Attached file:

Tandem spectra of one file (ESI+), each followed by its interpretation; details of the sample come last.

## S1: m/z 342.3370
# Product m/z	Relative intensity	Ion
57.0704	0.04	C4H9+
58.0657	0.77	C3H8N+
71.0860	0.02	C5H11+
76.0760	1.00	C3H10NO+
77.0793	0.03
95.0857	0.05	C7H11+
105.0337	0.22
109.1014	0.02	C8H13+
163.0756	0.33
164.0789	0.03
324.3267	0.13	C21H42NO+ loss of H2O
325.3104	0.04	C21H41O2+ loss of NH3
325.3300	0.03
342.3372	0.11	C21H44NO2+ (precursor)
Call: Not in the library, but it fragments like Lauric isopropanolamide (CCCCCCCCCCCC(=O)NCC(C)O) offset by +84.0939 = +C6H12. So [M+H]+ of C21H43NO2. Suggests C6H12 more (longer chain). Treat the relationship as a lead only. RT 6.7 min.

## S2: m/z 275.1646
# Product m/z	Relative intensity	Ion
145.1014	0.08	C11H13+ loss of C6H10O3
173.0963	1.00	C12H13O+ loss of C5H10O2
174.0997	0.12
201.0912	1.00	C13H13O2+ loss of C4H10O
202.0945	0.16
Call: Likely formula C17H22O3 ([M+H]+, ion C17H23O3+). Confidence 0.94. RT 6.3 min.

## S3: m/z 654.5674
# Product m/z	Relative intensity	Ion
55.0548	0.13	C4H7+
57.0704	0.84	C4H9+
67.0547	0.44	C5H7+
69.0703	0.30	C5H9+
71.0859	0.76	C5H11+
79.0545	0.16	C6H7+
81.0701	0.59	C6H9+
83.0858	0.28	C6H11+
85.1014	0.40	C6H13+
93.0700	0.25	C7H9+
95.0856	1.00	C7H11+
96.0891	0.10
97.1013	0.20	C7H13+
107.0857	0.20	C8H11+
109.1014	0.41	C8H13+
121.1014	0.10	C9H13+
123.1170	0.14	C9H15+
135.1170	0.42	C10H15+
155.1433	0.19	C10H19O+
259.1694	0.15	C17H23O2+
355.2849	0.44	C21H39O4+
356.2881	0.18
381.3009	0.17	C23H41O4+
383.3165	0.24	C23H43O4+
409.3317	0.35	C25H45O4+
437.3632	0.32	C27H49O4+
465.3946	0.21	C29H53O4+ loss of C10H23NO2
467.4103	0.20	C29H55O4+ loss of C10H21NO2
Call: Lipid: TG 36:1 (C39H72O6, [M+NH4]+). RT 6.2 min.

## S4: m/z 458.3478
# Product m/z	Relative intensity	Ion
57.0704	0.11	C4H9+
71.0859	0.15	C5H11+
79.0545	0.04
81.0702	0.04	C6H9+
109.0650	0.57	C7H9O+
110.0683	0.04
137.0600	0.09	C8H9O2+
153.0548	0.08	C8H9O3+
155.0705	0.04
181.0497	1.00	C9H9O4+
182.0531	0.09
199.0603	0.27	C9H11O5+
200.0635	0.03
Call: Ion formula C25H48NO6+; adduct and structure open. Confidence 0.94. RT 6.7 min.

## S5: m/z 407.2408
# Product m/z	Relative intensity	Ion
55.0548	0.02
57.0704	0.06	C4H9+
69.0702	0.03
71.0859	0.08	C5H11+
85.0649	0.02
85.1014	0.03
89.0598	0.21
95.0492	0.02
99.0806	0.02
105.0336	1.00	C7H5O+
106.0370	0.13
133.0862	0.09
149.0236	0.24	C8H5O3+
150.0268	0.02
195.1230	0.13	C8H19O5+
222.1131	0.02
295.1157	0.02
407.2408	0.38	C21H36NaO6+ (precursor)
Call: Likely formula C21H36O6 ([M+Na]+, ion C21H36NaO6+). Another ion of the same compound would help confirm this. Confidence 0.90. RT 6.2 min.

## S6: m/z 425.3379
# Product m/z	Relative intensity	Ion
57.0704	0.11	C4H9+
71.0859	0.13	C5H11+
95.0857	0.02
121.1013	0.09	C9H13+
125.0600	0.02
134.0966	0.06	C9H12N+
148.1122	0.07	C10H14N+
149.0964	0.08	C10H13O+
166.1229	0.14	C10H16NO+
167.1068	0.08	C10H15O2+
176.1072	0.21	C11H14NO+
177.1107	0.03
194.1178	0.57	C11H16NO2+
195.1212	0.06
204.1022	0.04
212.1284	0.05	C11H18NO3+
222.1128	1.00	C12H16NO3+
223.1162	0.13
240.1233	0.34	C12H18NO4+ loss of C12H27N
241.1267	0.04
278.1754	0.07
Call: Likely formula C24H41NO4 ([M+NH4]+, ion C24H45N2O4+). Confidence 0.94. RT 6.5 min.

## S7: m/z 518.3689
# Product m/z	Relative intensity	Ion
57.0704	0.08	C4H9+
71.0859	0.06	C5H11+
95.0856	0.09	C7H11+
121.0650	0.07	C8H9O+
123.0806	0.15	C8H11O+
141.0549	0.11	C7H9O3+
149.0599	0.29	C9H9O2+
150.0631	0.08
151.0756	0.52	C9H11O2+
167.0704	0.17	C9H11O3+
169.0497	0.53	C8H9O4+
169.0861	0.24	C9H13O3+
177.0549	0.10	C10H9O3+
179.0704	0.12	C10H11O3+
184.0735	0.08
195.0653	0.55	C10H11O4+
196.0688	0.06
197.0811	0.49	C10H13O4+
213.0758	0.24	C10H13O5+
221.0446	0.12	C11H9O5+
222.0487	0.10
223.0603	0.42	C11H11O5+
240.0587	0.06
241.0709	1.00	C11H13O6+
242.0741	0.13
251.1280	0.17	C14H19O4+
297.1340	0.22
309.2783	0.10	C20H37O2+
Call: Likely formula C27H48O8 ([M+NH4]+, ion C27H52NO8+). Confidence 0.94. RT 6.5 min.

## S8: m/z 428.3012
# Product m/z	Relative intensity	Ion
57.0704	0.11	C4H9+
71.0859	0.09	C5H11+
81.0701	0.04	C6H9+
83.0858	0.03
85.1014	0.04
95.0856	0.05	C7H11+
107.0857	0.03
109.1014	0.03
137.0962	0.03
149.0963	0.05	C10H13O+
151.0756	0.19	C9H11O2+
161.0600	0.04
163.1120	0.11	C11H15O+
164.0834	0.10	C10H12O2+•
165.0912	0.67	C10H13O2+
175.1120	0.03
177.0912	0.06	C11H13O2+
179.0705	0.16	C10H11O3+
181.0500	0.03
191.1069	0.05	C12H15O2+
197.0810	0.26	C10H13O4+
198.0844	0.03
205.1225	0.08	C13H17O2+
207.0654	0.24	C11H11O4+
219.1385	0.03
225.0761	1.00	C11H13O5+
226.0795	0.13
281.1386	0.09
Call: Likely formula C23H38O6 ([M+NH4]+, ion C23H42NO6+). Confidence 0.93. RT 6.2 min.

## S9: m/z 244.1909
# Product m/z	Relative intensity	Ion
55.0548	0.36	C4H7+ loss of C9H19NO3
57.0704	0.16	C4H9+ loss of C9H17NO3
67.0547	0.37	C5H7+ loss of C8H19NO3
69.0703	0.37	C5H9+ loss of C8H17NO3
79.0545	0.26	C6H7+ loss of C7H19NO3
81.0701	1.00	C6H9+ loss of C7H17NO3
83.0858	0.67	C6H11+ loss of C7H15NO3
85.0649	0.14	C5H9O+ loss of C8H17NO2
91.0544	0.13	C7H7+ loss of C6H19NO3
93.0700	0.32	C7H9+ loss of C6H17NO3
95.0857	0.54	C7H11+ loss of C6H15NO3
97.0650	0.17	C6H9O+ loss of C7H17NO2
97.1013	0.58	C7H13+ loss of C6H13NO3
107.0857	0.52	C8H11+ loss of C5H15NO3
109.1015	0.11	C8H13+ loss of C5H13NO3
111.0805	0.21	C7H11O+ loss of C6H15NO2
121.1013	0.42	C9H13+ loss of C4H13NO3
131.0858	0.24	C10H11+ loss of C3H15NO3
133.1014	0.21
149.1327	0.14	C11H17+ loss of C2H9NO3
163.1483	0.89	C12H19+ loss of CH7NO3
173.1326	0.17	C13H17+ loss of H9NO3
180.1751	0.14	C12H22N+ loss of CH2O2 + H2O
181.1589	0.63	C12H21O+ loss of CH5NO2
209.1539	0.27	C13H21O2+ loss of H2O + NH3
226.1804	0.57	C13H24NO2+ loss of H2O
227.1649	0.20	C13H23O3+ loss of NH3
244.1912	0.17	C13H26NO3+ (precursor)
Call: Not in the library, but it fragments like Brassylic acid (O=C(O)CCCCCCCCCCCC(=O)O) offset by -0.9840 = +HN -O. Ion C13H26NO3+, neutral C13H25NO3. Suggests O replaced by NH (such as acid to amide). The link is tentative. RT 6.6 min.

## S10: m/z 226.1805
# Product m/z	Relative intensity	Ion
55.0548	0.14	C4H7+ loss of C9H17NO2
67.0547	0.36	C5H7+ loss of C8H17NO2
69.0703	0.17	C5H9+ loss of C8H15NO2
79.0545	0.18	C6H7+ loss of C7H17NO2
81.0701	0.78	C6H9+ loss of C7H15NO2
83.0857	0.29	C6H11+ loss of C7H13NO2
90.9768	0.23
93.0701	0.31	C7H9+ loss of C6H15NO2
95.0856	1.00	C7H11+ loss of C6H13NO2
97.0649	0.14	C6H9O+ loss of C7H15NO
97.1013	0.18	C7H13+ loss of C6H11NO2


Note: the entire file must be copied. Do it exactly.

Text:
Tandem spectra of one file (ESI+), each followed by its interpretation; details of the sample come last.

## S1: m/z 342.3370
# Product m/z	Relative intensity	Ion
57.0704	0.04	C4H9+
58.0657	0.77	C3H8N+
71.0860	0.02	C5H11+
76.0760	1.00	C3H10NO+
77.0793	0.03
95.0857	0.05	C7H11+
105.0337	0.22
109.1014	0.02	C8H13+
163.0756	0.33
164.0789	0.03
324.3267	0.13	C21H42NO+ loss of H2O
325.3104	0.04	C21H41O2+ loss of NH3
325.3300	0.03
342.3372	0.11	C21H44NO2+ (precursor)
Call: Not in the library, but it fragments like Lauric isopropanolamide (CCCCCCCCCCCC(=O)NCC(C)O) offset by +84.0939 = +C6H12. So [M+H]+ of C21H43NO2. Suggests C6H12 more (longer chain). Treat the relationship as a lead only. RT 6.7 min.

## S2: m/z 275.1646
# Product m/z	Relative intensity	Ion
145.1014	0.08	C11H13+ loss of C6H10O3
173.0963	1.00	C12H13O+ loss of C5H10O2
174.0997	0.12
201.0912	1.00	C13H13O2+ loss of C4H10O
202.0945	0.16
Call: Likely formula C17H22O3 ([M+H]+, ion C17H23O3+). Confidence 0.94. RT 6.3 min.

## S3: m/z 654.5674
# Product m/z	Relative intensity	Ion
55.0548	0.13	C4H7+
57.0704	0.84	C4H9+
67.0547	0.44	C5H7+
69.0703	0.30	C5H9+
71.0859	0.76	C5H11+
79.0545	0.16	C6H7+
81.0701	0.59	C6H9+
83.0858	0.28	C6H11+
85.1014	0.40	C6H13+
93.0700	0.25	C7H9+
95.0856	1.00	C7H11+
96.0891	0.10
97.1013	0.20	C7H13+
107.0857	0.20	C8H11+
109.1014	0.41	C8H13+
121.1014	0.10	C9H13+
123.1170	0.14	C9H15+
135.1170	0.42	C10H15+
155.1433	0.19	C10H19O+
259.1694	0.15	C17H23O2+
355.2849	0.44	C21H39O4+
356.2881	0.18
381.3009	0.17	C23H41O4+
383.3165	0.24	C23H43O4+
409.3317	0.35	C25H45O4+
437.3632	0.32	C27H49O4+
465.3946	0.21	C29H53O4+ loss of C10H23NO2
467.4103	0.20	C29H55O4+ loss of C10H21NO2
Call: Lipid: TG 36:1 (C39H72O6, [M+NH4]+). RT 6.2 min.

## S4: m/z 458.3478
# Product m/z	Relative intensity	Ion
57.0704	0.11	C4H9+
71.0859	0.15	C5H11+
79.0545	0.04
81.0702	0.04	C6H9+
109.0650	0.57	C7H9O+
110.0683	0.04
137.0600	0.09	C8H9O2+
153.0548	0.08	C8H9O3+
155.0705	0.04
181.0497	1.00	C9H9O4+
182.0531	0.09
199.0603	0.27	C9H11O5+
200.0635	0.03
Call: Ion formula C25H48NO6+; adduct and structure open. Confidence 0.94. RT 6.7 min.

## S5: m/z 407.2408
# Product m/z	Relative intensity	Ion
55.0548	0.02
57.0704	0.06	C4H9+
69.0702	0.03
71.0859	0.08	C5H11+
85.0649	0.02
85.1014	0.03
89.0598	0.21
95.0492	0.02
99.0806	0.02
105.0336	1.00	C7H5O+
106.0370	0.13
133.0862	0.09
149.0236	0.24	C8H5O3+
150.0268	0.02
195.1230	0.13	C8H19O5+
222.1131	0.02
295.1157	0.02
407.2408	0.38	C21H36NaO6+ (precursor)
Call: Likely formula C21H36O6 ([M+Na]+, ion C21H36NaO6+). Another ion of the same compound would help confirm this. Confidence 0.90. RT 6.2 min.

## S6: m/z 425.3379
# Product m/z	Relative intensity	Ion
57.0704	0.11	C4H9+
71.0859	0.13	C5H11+
95.0857	0.02
121.1013	0.09	C9H13+
125.0600	0.02
134.0966	0.06	C9H12N+
148.1122	0.07	C10H14N+
149.0964	0.08	C10H13O+
166.1229	0.14	C10H16NO+
167.1068	0.08	C10H15O2+
176.1072	0.21	C11H14NO+
177.1107	0.03
194.1178	0.57	C11H16NO2+
195.1212	0.06
204.1022	0.04
212.1284	0.05	C11H18NO3+
222.1128	1.00	C12H16NO3+
223.1162	0.13
240.1233	0.34	C12H18NO4+ loss of C12H27N
241.1267	0.04
278.1754	0.07
Call: Likely formula C24H41NO4 ([M+NH4]+, ion C24H45N2O4+). Confidence 0.94. RT 6.5 min.

## S7: m/z 518.3689
# Product m/z	Relative intensity	Ion
57.0704	0.08	C4H9+
71.0859	0.06	C5H11+
95.0856	0.09	C7H11+
121.0650	0.07	C8H9O+
123.0806	0.15	C8H11O+
141.0549	0.11	C7H9O3+
149.0599	0.29	C9H9O2+
150.0631	0.08
151.0756	0.52	C9H11O2+
167.0704	0.17	C9H11O3+
169.0497	0.53	C8H9O4+
169.0861	0.24	C9H13O3+
177.0549	0.10	C10H9O3+
179.0704	0.12	C10H11O3+
184.0735	0.08
195.0653	0.55	C10H11O4+
196.0688	0.06
197.0811	0.49	C10H13O4+
213.0758	0.24	C10H13O5+
221.0446	0.12	C11H9O5+
222.0487	0.10
223.0603	0.42	C11H11O5+
240.0587	0.06
241.0709	1.00	C11H13O6+
242.0741	0.13
251.1280	0.17	C14H19O4+
297.1340	0.22
309.2783	0.10	C20H37O2+
Call: Likely formula C27H48O8 ([M+NH4]+, ion C27H52NO8+). Confidence 0.94. RT 6.5 min.

## S8: m/z 428.3012
# Product m/z	Relative intensity	Ion
57.0704	0.11	C4H9+
71.0859	0.09	C5H11+
81.0701	0.04	C6H9+
83.0858	0.03
85.1014	0.04
95.0856	0.05	C7H11+
107.0857	0.03
109.1014	0.03
137.0962	0.03
149.0963	0.05	C10H13O+
151.0756	0.19	C9H11O2+
161.0600	0.04
163.1120	0.11	C11H15O+
164.0834	0.10	C10H12O2+•
165.0912	0.67	C10H13O2+
175.1120	0.03
177.0912	0.06	C11H13O2+
179.0705	0.16	C10H11O3+
181.0500	0.03
191.1069	0.05	C12H15O2+
197.0810	0.26	C10H13O4+
198.0844	0.03
205.1225	0.08	C13H17O2+
207.0654	0.24	C11H11O4+
219.1385	0.03
225.0761	1.00	C11H13O5+
226.0795	0.13
281.1386	0.09
Call: Likely formula C23H38O6 ([M+NH4]+, ion C23H42NO6+). Confidence 0.93. RT 6.2 min.

## S9: m/z 244.1909
# Product m/z	Relative intensity	Ion
55.0548	0.36	C4H7+ loss of C9H19NO3
57.0704	0.16	C4H9+ loss of C9H17NO3
67.0547	0.37	C5H7+ loss of C8H19NO3
69.0703	0.37	C5H9+ loss of C8H17NO3
79.0545	0.26	C6H7+ loss of C7H19NO3
81.0701	1.00	C6H9+ loss of C7H17NO3
83.0858	0.67	C6H11+ loss of C7H15NO3
85.0649	0.14	C5H9O+ loss of C8H17NO2
91.0544	0.13	C7H7+ loss of C6H19NO3
93.0700	0.32	C7H9+ loss of C6H17NO3
95.0857	0.54	C7H11+ loss of C6H15NO3
97.0650	0.17	C6H9O+ loss of C7H17NO2
97.1013	0.58	C7H13+ loss of C6H13NO3
107.0857	0.52	C8H11+ loss of C5H15NO3
109.1015	0.11	C8H13+ loss of C5H13NO3
111.0805	0.21	C7H11O+ loss of C6H15NO2
121.1013	0.42	C9H13+ loss of C4H13NO3
131.0858	0.24	C10H11+ loss of C3H15NO3
133.1014	0.21
149.1327	0.14	C11H17+ loss of C2H9NO3
163.1483	0.89	C12H19+ loss of CH7NO3
173.1326	0.17	C13H17+ loss of H9NO3
180.1751	0.14	C12H22N+ loss of CH2O2 + H2O
181.1589	0.63	C12H21O+ loss of CH5NO2
209.1539	0.27	C13H21O2+ loss of H2O + NH3
226.1804	0.57	C13H24NO2+ loss of H2O
227.1649	0.20	C13H23O3+ loss of NH3
244.1912	0.17	C13H26NO3+ (precursor)
Call: Not in the library, but it fragments like Brassylic acid (O=C(O)CCCCCCCCCCCC(=O)O) offset by -0.9840 = +HN -O. Ion C13H26NO3+, neutral C13H25NO3. Suggests O replaced by NH (such as acid to amide). The link is tentative. RT 6.6 min.

## S10: m/z 226.1805
# Product m/z	Relative intensity	Ion
55.0548	0.14	C4H7+ loss of C9H17NO2
67.0547	0.36	C5H7+ loss of C8H17NO2
69.0703	0.17	C5H9+ loss of C8H15NO2
79.0545	0.18	C6H7+ loss of C7H17NO2
81.0701	0.78	C6H9+ loss of C7H15NO2
83.0857	0.29	C6H11+ loss of C7H13NO2
90.9768	0.23
93.0701	0.31	C7H9+ loss of C6H15NO2
95.0856	1.00	C7H11+ loss of C6H13NO2
97.0649	0.14	C6H9O+ loss of C7H15NO
97.1013	0.18	C7H13+ loss of C6H11NO2